For the Board Room and C-Suite, Questions and Advice From the Harvard Business Review and ESG and Sustainability
Corporate managers & executives: is your board “sustainability/ESG fluent”? And if not – why not?
Attorney Silda Wall Spitzer and John Mandyck, CEO of Urban Green Council, writing in Harvard Business Review explain that while “some” board members have become increasingly “sustainability/ESG fluent” many companies [still] don’t expect their directors to understand sustainability or ESG and don’t provide board room education on the subject matter.
Those enterprises are at a competitive disadvantage, the authors believe.
An important game-changer for the board room and C-suite to understand is the profound influence of ESG as investment professionals (institutional asset owners and their management firms) increasingly use ESG data, ratings, rankings, and scores to analyze their portfolio holdings (and screening prospective investments).
These ratings, rankings, scores and comprehensive ESG profiles provide a foundation of corporate ESG data and information from the independent ratings agencies that the asset owners and managers use to refine their models and portfolio management policies and practices.
The HBR authors explain the basics of this for the publication’s broad management audience – those men and women at the top of the corporate pyramid who should be aware of, understand and be focused on their company’s ESG strategies, actions and outcomes (or current lack thereof!). The company’s sustainability scores provided by third party organizations are based on corporate disclosure and performance in three main categories (environmental, social, governance).
Here at G&A Institute we see the leaders in large-cap space embracing sustainability / ESG as evident by the results of our annual survey of the S&P 500 Index® companies’ sustainability & responsibility reporting. From about 20% eight years ago, we now find 86% of the 500 large-cap firms publishing such reports, many using very innovative and robust approaches.
We’re seeing that the mid-cap and small-cap companies are catching on to the trend and beginning their own sustainability journey that will result in still broader disclosure and reporting. But not all mid- and small-caps are on board yet. This is an area of tremendous opportunity for leadership by companies who make the first move in their sectors and differentiate themselves from their peers.
In our conversations with managers at companies just starting out on their sustainability journey (or contemplating same), we explain that there is already a “public ESG profile” of the company being studied by investors -- perhaps by a good portion of the company’s current owner base, depending on the size of the company (market cap), geographic, sector or industry classification.
The scattered elements of the existing public profile come from the company’s financial filings, regulatory filings (such as for environmental data), financial and other analyst reports, the company’s web site postings, ESG “brochure-type” reports -- and a host of ratings and scores created by the ESG ratings providers and used by investors.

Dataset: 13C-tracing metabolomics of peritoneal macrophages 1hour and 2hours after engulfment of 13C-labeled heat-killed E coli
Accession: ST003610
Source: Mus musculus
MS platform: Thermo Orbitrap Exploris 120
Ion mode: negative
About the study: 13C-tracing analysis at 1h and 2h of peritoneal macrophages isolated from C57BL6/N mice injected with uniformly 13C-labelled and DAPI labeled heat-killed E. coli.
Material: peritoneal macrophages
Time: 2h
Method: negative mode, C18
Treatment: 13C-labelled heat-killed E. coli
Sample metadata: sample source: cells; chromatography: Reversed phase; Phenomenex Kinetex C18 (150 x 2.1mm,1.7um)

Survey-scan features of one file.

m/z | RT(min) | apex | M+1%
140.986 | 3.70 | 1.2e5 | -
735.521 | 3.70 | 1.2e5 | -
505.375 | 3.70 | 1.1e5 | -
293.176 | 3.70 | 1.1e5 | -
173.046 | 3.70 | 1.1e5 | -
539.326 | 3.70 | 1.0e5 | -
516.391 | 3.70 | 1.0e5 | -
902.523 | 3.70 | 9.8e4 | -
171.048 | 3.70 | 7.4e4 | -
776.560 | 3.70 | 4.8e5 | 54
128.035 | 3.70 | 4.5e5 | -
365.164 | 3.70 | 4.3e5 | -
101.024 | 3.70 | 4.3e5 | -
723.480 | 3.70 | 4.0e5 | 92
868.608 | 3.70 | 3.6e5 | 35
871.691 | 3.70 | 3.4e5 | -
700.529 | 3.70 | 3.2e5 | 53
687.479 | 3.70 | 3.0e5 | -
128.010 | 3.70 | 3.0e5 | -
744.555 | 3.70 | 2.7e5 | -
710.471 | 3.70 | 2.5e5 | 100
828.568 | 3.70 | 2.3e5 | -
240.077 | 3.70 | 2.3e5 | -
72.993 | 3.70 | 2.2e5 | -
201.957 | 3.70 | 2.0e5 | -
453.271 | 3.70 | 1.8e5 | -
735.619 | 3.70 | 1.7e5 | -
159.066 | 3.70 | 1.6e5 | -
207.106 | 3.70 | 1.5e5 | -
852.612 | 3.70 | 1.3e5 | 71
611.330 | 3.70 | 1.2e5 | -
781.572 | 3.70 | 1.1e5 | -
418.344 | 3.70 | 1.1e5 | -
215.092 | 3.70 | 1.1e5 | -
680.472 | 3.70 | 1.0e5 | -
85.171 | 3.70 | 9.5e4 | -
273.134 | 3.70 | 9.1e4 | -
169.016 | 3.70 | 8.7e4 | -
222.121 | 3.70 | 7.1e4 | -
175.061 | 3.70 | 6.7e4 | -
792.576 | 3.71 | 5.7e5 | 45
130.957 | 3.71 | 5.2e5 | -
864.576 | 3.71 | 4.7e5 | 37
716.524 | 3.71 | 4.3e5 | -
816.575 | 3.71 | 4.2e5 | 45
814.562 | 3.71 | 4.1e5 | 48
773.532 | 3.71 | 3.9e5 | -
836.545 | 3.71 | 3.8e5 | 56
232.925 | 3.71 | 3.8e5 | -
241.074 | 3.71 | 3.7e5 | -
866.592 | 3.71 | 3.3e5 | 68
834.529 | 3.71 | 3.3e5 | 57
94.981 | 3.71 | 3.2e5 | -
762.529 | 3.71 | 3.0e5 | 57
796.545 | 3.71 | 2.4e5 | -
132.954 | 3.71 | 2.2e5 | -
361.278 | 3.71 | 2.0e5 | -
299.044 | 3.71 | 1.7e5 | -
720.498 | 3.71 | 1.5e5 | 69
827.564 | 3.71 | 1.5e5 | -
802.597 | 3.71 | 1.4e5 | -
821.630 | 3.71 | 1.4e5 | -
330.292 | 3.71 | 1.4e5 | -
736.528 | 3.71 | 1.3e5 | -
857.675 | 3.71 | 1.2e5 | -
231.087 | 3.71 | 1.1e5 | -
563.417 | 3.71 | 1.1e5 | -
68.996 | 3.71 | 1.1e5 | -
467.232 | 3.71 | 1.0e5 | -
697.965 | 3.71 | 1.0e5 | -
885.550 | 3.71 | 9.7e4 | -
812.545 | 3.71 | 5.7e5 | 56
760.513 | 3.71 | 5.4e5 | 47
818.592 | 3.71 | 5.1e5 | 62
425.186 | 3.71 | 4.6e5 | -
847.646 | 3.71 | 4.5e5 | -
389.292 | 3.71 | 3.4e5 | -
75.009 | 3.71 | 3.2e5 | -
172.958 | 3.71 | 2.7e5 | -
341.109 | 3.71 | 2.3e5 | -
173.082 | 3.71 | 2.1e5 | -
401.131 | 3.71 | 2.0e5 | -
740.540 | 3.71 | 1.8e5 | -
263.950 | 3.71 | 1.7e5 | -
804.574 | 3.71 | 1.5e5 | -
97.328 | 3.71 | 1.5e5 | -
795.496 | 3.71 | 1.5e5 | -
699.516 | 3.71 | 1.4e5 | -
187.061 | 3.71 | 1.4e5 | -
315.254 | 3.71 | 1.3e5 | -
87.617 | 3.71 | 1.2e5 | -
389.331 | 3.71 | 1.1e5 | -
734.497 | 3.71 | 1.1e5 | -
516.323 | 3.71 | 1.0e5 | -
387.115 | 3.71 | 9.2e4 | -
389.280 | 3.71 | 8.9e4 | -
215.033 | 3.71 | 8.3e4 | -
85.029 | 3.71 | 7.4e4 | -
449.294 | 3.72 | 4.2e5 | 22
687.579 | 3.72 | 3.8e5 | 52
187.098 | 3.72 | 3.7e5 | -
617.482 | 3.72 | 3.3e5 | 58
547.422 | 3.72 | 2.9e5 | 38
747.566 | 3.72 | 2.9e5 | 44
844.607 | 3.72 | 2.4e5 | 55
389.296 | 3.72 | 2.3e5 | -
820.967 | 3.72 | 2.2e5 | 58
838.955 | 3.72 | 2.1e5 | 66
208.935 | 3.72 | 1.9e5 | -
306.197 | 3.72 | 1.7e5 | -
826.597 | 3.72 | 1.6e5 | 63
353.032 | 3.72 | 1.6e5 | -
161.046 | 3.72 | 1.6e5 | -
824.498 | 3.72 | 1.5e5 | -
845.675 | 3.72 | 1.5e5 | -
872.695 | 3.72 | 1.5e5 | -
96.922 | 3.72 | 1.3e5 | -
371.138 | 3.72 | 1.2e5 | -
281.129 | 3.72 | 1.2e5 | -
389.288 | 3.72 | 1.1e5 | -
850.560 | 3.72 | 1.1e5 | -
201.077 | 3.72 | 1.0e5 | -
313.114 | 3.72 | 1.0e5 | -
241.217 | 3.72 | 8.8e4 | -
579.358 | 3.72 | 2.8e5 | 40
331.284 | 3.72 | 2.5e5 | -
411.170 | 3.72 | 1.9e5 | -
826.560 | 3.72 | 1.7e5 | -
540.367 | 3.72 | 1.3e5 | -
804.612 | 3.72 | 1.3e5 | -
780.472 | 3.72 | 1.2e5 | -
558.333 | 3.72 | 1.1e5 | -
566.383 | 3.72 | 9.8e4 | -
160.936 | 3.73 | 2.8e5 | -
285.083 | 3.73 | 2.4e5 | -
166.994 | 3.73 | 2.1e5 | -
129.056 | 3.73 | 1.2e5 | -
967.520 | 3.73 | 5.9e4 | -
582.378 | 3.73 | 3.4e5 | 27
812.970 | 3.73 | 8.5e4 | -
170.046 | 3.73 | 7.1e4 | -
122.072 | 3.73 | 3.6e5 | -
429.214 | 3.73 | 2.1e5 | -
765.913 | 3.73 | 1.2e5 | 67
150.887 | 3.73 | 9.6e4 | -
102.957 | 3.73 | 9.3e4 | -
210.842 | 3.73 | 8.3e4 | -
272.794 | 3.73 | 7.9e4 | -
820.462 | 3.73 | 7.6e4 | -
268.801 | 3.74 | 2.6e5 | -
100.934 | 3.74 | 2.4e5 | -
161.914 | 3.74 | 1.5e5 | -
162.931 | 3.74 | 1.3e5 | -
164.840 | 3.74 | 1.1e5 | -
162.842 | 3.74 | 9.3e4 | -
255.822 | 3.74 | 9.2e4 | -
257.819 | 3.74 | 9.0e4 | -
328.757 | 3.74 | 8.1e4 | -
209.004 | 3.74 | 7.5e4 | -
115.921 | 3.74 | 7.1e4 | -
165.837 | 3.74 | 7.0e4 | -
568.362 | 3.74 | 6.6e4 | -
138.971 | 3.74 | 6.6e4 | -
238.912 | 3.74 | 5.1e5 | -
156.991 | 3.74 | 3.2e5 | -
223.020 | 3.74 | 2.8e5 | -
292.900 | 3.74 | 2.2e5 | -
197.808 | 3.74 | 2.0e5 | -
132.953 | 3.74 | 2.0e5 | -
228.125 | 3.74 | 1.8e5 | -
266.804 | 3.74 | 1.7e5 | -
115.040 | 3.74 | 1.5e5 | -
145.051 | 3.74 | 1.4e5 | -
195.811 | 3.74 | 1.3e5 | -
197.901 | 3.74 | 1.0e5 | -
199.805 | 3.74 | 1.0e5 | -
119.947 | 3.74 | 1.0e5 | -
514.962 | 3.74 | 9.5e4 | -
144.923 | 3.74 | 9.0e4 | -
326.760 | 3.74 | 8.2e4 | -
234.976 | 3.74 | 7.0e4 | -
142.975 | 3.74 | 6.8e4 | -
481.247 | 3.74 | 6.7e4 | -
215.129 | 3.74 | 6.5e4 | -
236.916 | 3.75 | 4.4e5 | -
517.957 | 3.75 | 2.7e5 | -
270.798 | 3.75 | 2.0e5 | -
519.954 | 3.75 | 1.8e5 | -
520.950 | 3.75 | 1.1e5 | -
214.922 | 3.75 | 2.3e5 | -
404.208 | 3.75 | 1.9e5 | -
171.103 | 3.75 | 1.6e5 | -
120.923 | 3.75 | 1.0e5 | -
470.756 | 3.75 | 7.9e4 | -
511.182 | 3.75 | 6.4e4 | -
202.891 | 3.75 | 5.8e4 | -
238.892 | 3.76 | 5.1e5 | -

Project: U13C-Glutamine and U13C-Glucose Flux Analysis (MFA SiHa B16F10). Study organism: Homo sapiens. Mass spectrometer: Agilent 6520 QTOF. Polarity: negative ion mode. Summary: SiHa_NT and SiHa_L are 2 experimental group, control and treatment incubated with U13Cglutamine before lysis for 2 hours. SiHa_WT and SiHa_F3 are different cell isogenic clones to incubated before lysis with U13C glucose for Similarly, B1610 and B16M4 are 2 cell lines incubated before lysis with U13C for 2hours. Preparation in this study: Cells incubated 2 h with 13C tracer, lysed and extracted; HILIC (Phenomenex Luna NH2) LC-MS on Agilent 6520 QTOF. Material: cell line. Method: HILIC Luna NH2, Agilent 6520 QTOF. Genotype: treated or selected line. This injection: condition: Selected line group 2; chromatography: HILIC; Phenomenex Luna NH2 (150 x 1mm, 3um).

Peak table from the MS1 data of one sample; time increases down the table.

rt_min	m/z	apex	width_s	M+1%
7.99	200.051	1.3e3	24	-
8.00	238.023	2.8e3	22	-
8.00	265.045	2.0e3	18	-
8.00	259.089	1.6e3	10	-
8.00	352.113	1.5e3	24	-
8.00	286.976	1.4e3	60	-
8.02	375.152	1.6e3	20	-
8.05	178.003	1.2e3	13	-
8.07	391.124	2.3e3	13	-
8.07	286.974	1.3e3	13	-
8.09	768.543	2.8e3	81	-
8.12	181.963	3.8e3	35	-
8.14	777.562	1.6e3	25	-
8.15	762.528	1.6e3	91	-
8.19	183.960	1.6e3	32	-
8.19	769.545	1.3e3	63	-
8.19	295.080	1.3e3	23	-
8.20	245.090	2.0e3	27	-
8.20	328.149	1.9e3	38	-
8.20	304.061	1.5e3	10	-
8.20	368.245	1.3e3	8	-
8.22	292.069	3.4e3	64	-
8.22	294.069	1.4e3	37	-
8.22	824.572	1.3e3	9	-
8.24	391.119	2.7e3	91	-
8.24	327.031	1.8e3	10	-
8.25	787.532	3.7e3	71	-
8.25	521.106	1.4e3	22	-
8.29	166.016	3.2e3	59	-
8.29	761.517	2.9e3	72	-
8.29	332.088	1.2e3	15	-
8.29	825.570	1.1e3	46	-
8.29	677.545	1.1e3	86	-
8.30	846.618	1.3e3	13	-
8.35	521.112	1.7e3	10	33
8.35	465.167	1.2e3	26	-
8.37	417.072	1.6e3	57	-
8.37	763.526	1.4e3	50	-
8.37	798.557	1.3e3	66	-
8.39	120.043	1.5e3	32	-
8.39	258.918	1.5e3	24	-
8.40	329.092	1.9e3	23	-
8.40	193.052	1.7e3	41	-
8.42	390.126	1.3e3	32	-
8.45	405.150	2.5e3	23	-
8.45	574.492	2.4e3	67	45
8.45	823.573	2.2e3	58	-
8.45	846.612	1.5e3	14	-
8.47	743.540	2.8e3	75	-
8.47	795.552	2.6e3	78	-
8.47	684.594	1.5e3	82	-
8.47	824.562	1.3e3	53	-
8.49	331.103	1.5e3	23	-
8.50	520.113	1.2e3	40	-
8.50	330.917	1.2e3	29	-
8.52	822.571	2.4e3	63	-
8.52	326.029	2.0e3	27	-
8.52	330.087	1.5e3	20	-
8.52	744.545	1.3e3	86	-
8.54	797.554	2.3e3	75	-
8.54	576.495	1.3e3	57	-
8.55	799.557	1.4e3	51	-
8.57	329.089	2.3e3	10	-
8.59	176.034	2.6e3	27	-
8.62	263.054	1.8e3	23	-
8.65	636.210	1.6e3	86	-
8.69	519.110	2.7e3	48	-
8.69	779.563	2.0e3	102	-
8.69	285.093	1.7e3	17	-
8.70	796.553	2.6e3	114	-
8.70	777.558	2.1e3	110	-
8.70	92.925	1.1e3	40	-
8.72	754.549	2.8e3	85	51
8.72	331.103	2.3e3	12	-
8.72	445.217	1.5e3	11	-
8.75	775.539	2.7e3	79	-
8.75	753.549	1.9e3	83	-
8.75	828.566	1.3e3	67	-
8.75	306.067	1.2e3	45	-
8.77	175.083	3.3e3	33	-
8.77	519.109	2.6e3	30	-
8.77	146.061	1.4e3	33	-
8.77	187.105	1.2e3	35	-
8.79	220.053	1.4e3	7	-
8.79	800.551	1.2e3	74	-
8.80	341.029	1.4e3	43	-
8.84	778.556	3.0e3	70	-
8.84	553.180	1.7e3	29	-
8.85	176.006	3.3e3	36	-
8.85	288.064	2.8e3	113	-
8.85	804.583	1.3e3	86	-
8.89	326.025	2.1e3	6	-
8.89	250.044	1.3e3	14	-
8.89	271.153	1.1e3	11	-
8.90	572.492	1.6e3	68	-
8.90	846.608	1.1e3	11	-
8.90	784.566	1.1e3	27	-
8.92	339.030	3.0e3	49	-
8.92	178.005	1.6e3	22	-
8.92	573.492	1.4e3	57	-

There are more than 200 such ESG / sustainability ratings organizations of varying size and type. The major influencers for institutional investors include ESG raters such as MSCI, Sustainalytics, and Institutional Shareholder Services (ISS), and ESG data providers such as Bloomberg and Thomson Reuters.
What directors and executives of all public companies need to understand is that important decisions about their companies are being made in large measure now by the foundational work of these organizations and their many peers around the world. And if the company does not tell the story of its sustainability journey, others will (and are).
The work of the ESG ratings firms also can affect company-customer relationships; employee recruitment and retention; business partnerships and collaborations; relations with civic leaders and the communities the company operates in; for global players, the countries they operate in; the stock exchanges their issues trade on; their insurers and re-insurers views of the enterprise…and other aspects of corporate finance.
While “ESG” and “sustainability” may be seen as touchy-feely and “non-financial” concepts in some board rooms and C-suites, the material ESG issues are really about the company’s risk management profile, the quality of leadership at the top, competitive advantage, sustainability in the traditional investment view (the company has lasting power and is a long-term value proposition), and more.
As for being “non-financial”, the HBR authors point to a Harvard B-School study that found that $1 invested in a company focused on ESG resulted in $28 return vs. $14 for those companies not yet focused on ESG. What director would not want to brag about this kind of achievement that is real and financial? It’s time to stop thinking of ESG as being touchy feely and squishy!
The HBR commentary is good basic overview for directors to help them understand the role of the board in overseeing and helping to shape the strategies and actions that will comprise their company’s sustainability journey.
Author Silda Wall Spitzer is the former First Lady of New York State and co-founder and CEO of New York Makers, which curates NYS-made gifts and events that “define New York State”. She is a former private equity director. Information at: https://newyorkmakers.com/
Co-author John Mandyck is CEO of Urban Green Council; its mission is to transform buildings in New York City and around the world through research, convening, advocacy and education. More information at: https://www.urbangreencouncil.org/aboutus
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